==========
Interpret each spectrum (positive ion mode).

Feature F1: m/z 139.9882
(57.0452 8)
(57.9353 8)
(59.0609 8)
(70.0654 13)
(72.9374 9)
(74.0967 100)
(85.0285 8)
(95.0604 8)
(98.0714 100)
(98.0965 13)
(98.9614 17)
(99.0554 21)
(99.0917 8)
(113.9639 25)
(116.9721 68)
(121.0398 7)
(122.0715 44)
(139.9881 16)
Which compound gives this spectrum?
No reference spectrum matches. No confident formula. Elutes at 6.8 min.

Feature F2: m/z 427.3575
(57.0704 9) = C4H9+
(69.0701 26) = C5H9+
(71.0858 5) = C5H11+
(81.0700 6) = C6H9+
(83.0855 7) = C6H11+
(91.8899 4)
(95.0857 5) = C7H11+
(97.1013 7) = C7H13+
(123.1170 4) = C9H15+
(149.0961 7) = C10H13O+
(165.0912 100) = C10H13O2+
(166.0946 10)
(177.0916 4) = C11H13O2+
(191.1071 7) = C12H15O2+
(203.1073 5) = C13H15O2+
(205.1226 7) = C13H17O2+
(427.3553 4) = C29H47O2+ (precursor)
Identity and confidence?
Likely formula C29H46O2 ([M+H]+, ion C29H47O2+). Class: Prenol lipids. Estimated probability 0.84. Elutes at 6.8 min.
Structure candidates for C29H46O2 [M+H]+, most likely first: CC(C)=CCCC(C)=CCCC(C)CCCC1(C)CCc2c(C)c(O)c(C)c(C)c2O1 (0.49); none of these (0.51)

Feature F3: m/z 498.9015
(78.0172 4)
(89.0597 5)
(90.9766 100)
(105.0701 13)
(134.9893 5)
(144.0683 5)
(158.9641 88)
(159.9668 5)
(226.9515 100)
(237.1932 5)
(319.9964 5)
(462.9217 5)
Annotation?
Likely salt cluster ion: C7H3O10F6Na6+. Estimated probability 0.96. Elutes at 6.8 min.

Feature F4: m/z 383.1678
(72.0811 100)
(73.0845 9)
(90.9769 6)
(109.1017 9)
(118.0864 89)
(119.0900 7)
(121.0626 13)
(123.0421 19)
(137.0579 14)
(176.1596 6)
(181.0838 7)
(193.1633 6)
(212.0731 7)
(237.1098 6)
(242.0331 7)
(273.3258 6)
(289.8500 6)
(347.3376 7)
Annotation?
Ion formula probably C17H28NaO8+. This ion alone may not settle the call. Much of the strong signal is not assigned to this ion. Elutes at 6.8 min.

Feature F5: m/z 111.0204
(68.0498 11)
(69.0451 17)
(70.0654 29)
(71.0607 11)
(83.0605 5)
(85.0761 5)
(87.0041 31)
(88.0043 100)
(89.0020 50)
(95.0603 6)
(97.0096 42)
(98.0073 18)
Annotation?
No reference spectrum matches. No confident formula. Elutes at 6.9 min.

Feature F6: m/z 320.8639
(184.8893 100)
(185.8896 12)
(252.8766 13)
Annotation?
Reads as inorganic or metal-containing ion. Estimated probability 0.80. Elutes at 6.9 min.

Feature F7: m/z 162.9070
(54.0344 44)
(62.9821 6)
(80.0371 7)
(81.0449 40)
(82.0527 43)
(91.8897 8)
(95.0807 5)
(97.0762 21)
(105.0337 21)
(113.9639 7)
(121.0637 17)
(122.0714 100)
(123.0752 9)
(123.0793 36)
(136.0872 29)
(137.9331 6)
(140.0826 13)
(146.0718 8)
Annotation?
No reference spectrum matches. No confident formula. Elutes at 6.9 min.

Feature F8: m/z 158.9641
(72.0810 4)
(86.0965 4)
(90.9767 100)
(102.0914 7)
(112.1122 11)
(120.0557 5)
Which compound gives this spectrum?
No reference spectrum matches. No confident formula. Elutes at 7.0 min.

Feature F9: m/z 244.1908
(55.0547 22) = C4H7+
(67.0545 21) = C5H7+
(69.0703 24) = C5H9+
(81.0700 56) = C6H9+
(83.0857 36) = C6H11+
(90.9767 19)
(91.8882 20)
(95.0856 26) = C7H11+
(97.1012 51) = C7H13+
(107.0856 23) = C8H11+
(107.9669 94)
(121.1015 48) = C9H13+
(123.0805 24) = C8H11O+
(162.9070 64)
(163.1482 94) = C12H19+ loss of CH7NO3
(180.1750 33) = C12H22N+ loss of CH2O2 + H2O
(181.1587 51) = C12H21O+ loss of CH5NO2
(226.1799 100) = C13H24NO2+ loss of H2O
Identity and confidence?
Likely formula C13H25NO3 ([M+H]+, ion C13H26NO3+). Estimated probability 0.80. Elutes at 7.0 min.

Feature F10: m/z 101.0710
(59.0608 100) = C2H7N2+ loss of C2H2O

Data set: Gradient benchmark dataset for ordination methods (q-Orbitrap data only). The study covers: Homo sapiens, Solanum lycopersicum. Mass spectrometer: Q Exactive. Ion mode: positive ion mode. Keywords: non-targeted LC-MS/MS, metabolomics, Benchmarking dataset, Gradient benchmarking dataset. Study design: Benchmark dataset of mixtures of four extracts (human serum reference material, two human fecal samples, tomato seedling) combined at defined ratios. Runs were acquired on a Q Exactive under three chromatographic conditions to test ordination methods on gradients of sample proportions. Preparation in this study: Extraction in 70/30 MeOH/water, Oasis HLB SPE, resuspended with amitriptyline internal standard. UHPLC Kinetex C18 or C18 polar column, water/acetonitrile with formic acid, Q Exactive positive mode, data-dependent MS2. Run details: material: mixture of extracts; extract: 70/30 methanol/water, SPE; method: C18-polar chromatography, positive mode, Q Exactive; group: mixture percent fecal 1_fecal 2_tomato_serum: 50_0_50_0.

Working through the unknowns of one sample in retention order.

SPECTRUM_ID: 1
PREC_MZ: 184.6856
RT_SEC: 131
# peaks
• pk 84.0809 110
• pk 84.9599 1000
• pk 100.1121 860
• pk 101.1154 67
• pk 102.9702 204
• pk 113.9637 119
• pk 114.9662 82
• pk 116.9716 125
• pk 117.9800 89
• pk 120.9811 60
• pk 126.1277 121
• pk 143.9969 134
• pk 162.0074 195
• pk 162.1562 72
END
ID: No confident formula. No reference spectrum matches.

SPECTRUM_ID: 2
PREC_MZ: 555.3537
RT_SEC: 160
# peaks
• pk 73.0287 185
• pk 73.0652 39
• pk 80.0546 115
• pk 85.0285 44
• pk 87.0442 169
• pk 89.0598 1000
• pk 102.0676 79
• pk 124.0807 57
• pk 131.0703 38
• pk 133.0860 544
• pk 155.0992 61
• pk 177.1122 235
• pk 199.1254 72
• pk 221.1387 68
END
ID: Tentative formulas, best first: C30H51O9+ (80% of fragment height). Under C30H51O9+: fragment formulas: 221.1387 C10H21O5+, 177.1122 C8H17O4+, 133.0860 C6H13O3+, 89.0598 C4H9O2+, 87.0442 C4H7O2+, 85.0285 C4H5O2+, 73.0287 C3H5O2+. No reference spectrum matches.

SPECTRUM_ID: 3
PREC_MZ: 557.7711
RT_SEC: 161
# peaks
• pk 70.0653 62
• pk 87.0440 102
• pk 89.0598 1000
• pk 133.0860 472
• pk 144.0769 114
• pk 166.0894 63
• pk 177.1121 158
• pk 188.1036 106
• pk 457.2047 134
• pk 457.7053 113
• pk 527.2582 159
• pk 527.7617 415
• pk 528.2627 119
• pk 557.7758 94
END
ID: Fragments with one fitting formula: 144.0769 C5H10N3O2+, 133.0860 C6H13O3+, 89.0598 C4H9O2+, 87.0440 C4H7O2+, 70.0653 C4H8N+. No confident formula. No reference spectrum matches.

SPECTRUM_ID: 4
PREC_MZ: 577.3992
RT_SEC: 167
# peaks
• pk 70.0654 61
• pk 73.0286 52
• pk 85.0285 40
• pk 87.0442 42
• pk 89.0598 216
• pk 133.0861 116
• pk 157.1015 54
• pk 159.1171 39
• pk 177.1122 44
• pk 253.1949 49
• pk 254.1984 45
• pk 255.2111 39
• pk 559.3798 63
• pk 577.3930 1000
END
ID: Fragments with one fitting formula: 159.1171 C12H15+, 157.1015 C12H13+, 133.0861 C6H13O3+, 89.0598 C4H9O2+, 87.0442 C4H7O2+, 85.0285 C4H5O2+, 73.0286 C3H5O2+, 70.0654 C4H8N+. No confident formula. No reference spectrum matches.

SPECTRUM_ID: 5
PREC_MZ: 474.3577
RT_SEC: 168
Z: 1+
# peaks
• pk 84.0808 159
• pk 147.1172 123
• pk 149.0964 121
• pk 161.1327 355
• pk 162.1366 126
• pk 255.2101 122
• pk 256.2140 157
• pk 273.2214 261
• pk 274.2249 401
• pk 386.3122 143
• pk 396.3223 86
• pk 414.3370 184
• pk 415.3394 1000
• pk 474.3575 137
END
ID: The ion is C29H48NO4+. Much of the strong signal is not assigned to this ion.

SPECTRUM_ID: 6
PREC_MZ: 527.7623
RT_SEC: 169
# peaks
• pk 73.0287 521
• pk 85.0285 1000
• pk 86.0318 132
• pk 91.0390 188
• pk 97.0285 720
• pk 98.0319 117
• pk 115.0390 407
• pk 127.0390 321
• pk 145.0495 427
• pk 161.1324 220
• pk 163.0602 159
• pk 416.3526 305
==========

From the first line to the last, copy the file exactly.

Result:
Interpret each spectrum (positive ion mode).

Feature F1: m/z 139.9882
(57.0452 8)
(57.9353 8)
(59.0609 8)
(70.0654 13)
(72.9374 9)
(74.0967 100)
(85.0285 8)
(95.0604 8)
(98.0714 100)
(98.0965 13)
(98.9614 17)
(99.0554 21)
(99.0917 8)
(113.9639 25)
(116.9721 68)
(121.0398 7)
(122.0715 44)
(139.9881 16)
Which compound gives this spectrum?
No reference spectrum matches. No confident formula. Elutes at 6.8 min.

Feature F2: m/z 427.3575
(57.0704 9) = C4H9+
(69.0701 26) = C5H9+
(71.0858 5) = C5H11+
(81.0700 6) = C6H9+
(83.0855 7) = C6H11+
(91.8899 4)
(95.0857 5) = C7H11+
(97.1013 7) = C7H13+
(123.1170 4) = C9H15+
(149.0961 7) = C10H13O+
(165.0912 100) = C10H13O2+
(166.0946 10)
(177.0916 4) = C11H13O2+
(191.1071 7) = C12H15O2+
(203.1073 5) = C13H15O2+
(205.1226 7) = C13H17O2+
(427.3553 4) = C29H47O2+ (precursor)
Identity and confidence?
Likely formula C29H46O2 ([M+H]+, ion C29H47O2+). Class: Prenol lipids. Estimated probability 0.84. Elutes at 6.8 min.
Structure candidates for C29H46O2 [M+H]+, most likely first: CC(C)=CCCC(C)=CCCC(C)CCCC1(C)CCc2c(C)c(O)c(C)c(C)c2O1 (0.49); none of these (0.51)

Feature F3: m/z 498.9015
(78.0172 4)
(89.0597 5)
(90.9766 100)
(105.0701 13)
(134.9893 5)
(144.0683 5)
(158.9641 88)
(159.9668 5)
(226.9515 100)
(237.1932 5)
(319.9964 5)
(462.9217 5)
Annotation?
Likely salt cluster ion: C7H3O10F6Na6+. Estimated probability 0.96. Elutes at 6.8 min.

Feature F4: m/z 383.1678
(72.0811 100)
(73.0845 9)
(90.9769 6)
(109.1017 9)
(118.0864 89)
(119.0900 7)
(121.0626 13)
(123.0421 19)
(137.0579 14)
(176.1596 6)
(181.0838 7)
(193.1633 6)
(212.0731 7)
(237.1098 6)
(242.0331 7)
(273.3258 6)
(289.8500 6)
(347.3376 7)
Annotation?
Ion formula probably C17H28NaO8+. This ion alone may not settle the call. Much of the strong signal is not assigned to this ion. Elutes at 6.8 min.

Feature F5: m/z 111.0204
(68.0498 11)
(69.0451 17)
(70.0654 29)
(71.0607 11)
(83.0605 5)
(85.0761 5)
(87.0041 31)
(88.0043 100)
(89.0020 50)
(95.0603 6)
(97.0096 42)
(98.0073 18)
Annotation?
No reference spectrum matches. No confident formula. Elutes at 6.9 min.

Feature F6: m/z 320.8639
(184.8893 100)
(185.8896 12)
(252.8766 13)
Annotation?
Reads as inorganic or metal-containing ion. Estimated probability 0.80. Elutes at 6.9 min.

Feature F7: m/z 162.9070
(54.0344 44)
(62.9821 6)
(80.0371 7)
(81.0449 40)
(82.0527 43)
(91.8897 8)
(95.0807 5)
(97.0762 21)
(105.0337 21)
(113.9639 7)
(121.0637 17)
(122.0714 100)
(123.0752 9)
(123.0793 36)
(136.0872 29)
(137.9331 6)
(140.0826 13)
(146.0718 8)
Annotation?
No reference spectrum matches. No confident formula. Elutes at 6.9 min.

Feature F8: m/z 158.9641
(72.0810 4)
(86.0965 4)
(90.9767 100)
(102.0914 7)
(112.1122 11)
(120.0557 5)
Which compound gives this spectrum?
No reference spectrum matches. No confident formula. Elutes at 7.0 min.

Feature F9: m/z 244.1908
(55.0547 22) = C4H7+
(67.0545 21) = C5H7+
(69.0703 24) = C5H9+
(81.0700 56) = C6H9+
(83.0857 36) = C6H11+
(90.9767 19)
(91.8882 20)
(95.0856 26) = C7H11+
(97.1012 51) = C7H13+
(107.0856 23) = C8H11+
(107.9669 94)
(121.1015 48) = C9H13+
(123.0805 24) = C8H11O+
(162.9070 64)
(163.1482 94) = C12H19+ loss of CH7NO3
(180.1750 33) = C12H22N+ loss of CH2O2 + H2O
(181.1587 51) = C12H21O+ loss of CH5NO2
(226.1799 100) = C13H24NO2+ loss of H2O
Identity and confidence?
Likely formula C13H25NO3 ([M+H]+, ion C13H26NO3+). Estimated probability 0.80. Elutes at 7.0 min.

Feature F10: m/z 101.0710
(59.0608 100) = C2H7N2+ loss of C2H2O

Data set: Gradient benchmark dataset for ordination methods (q-Orbitrap data only). The study covers: Homo sapiens, Solanum lycopersicum. Mass spectrometer: Q Exactive. Ion mode: positive ion mode. Keywords: non-targeted LC-MS/MS, metabolomics, Benchmarking dataset, Gradient benchmarking dataset. Study design: Benchmark dataset of mixtures of four extracts (human serum reference material, two human fecal samples, tomato seedling) combined at defined ratios. Runs were acquired on a Q Exactive under three chromatographic conditions to test ordination methods on gradients of sample proportions. Preparation in this study: Extraction in 70/30 MeOH/water, Oasis HLB SPE, resuspended with amitriptyline internal standard. UHPLC Kinetex C18 or C18 polar column, water/acetonitrile with formic acid, Q Exactive positive mode, data-dependent MS2. Run details: material: mixture of extracts; extract: 70/30 methanol/water, SPE; method: C18-polar chromatography, positive mode, Q Exactive; group: mixture percent fecal 1_fecal 2_tomato_serum: 50_0_50_0.

Working through the unknowns of one sample in retention order.

SPECTRUM_ID: 1
PREC_MZ: 184.6856
RT_SEC: 131
# peaks
• pk 84.0809 110
• pk 84.9599 1000
• pk 100.1121 860
• pk 101.1154 67
• pk 102.9702 204
• pk 113.9637 119
• pk 114.9662 82
• pk 116.9716 125
• pk 117.9800 89
• pk 120.9811 60
• pk 126.1277 121
• pk 143.9969 134
• pk 162.0074 195
• pk 162.1562 72
END
ID: No confident formula. No reference spectrum matches.

SPECTRUM_ID: 2
PREC_MZ: 555.3537
RT_SEC: 160
# peaks
• pk 73.0287 185
• pk 73.0652 39
• pk 80.0546 115
• pk 85.0285 44
• pk 87.0442 169
• pk 89.0598 1000
• pk 102.0676 79
• pk 124.0807 57
• pk 131.0703 38
• pk 133.0860 544
• pk 155.0992 61
• pk 177.1122 235
• pk 199.1254 72
• pk 221.1387 68
END
ID: Tentative formulas, best first: C30H51O9+ (80% of fragment height). Under C30H51O9+: fragment formulas: 221.1387 C10H21O5+, 177.1122 C8H17O4+, 133.0860 C6H13O3+, 89.0598 C4H9O2+, 87.0442 C4H7O2+, 85.0285 C4H5O2+, 73.0287 C3H5O2+. No reference spectrum matches.

SPECTRUM_ID: 3
PREC_MZ: 557.7711
RT_SEC: 161
# peaks
• pk 70.0653 62
• pk 87.0440 102
• pk 89.0598 1000
• pk 133.0860 472
• pk 144.0769 114
• pk 166.0894 63
• pk 177.1121 158
• pk 188.1036 106
• pk 457.2047 134
• pk 457.7053 113
• pk 527.2582 159
• pk 527.7617 415
• pk 528.2627 119
• pk 557.7758 94
END
ID: Fragments with one fitting formula: 144.0769 C5H10N3O2+, 133.0860 C6H13O3+, 89.0598 C4H9O2+, 87.0440 C4H7O2+, 70.0653 C4H8N+. No confident formula. No reference spectrum matches.

SPECTRUM_ID: 4
PREC_MZ: 577.3992
RT_SEC: 167
# peaks
• pk 70.0654 61
• pk 73.0286 52
• pk 85.0285 40
• pk 87.0442 42
• pk 89.0598 216
• pk 133.0861 116
• pk 157.1015 54
• pk 159.1171 39
• pk 177.1122 44
• pk 253.1949 49
• pk 254.1984 45
• pk 255.2111 39
• pk 559.3798 63
• pk 577.3930 1000
END
ID: Fragments with one fitting formula: 159.1171 C12H15+, 157.1015 C12H13+, 133.0861 C6H13O3+, 89.0598 C4H9O2+, 87.0442 C4H7O2+, 85.0285 C4H5O2+, 73.0286 C3H5O2+, 70.0654 C4H8N+. No confident formula. No reference spectrum matches.

SPECTRUM_ID: 5
PREC_MZ: 474.3577
RT_SEC: 168
Z: 1+
# peaks
• pk 84.0808 159
• pk 147.1172 123
• pk 149.0964 121
• pk 161.1327 355
• pk 162.1366 126
• pk 255.2101 122
• pk 256.2140 157
• pk 273.2214 261
• pk 274.2249 401
• pk 386.3122 143
• pk 396.3223 86
• pk 414.3370 184
• pk 415.3394 1000
• pk 474.3575 137
END
ID: The ion is C29H48NO4+. Much of the strong signal is not assigned to this ion.

SPECTRUM_ID: 6
PREC_MZ: 527.7623
RT_SEC: 169
# peaks
• pk 73.0287 521
• pk 85.0285 1000
• pk 86.0318 132
• pk 91.0390 188
• pk 97.0285 720
• pk 98.0319 117
• pk 115.0390 407
• pk 127.0390 321
• pk 145.0495 427
• pk 161.1324 220
• pk 163.0602 159
• pk 416.3526 305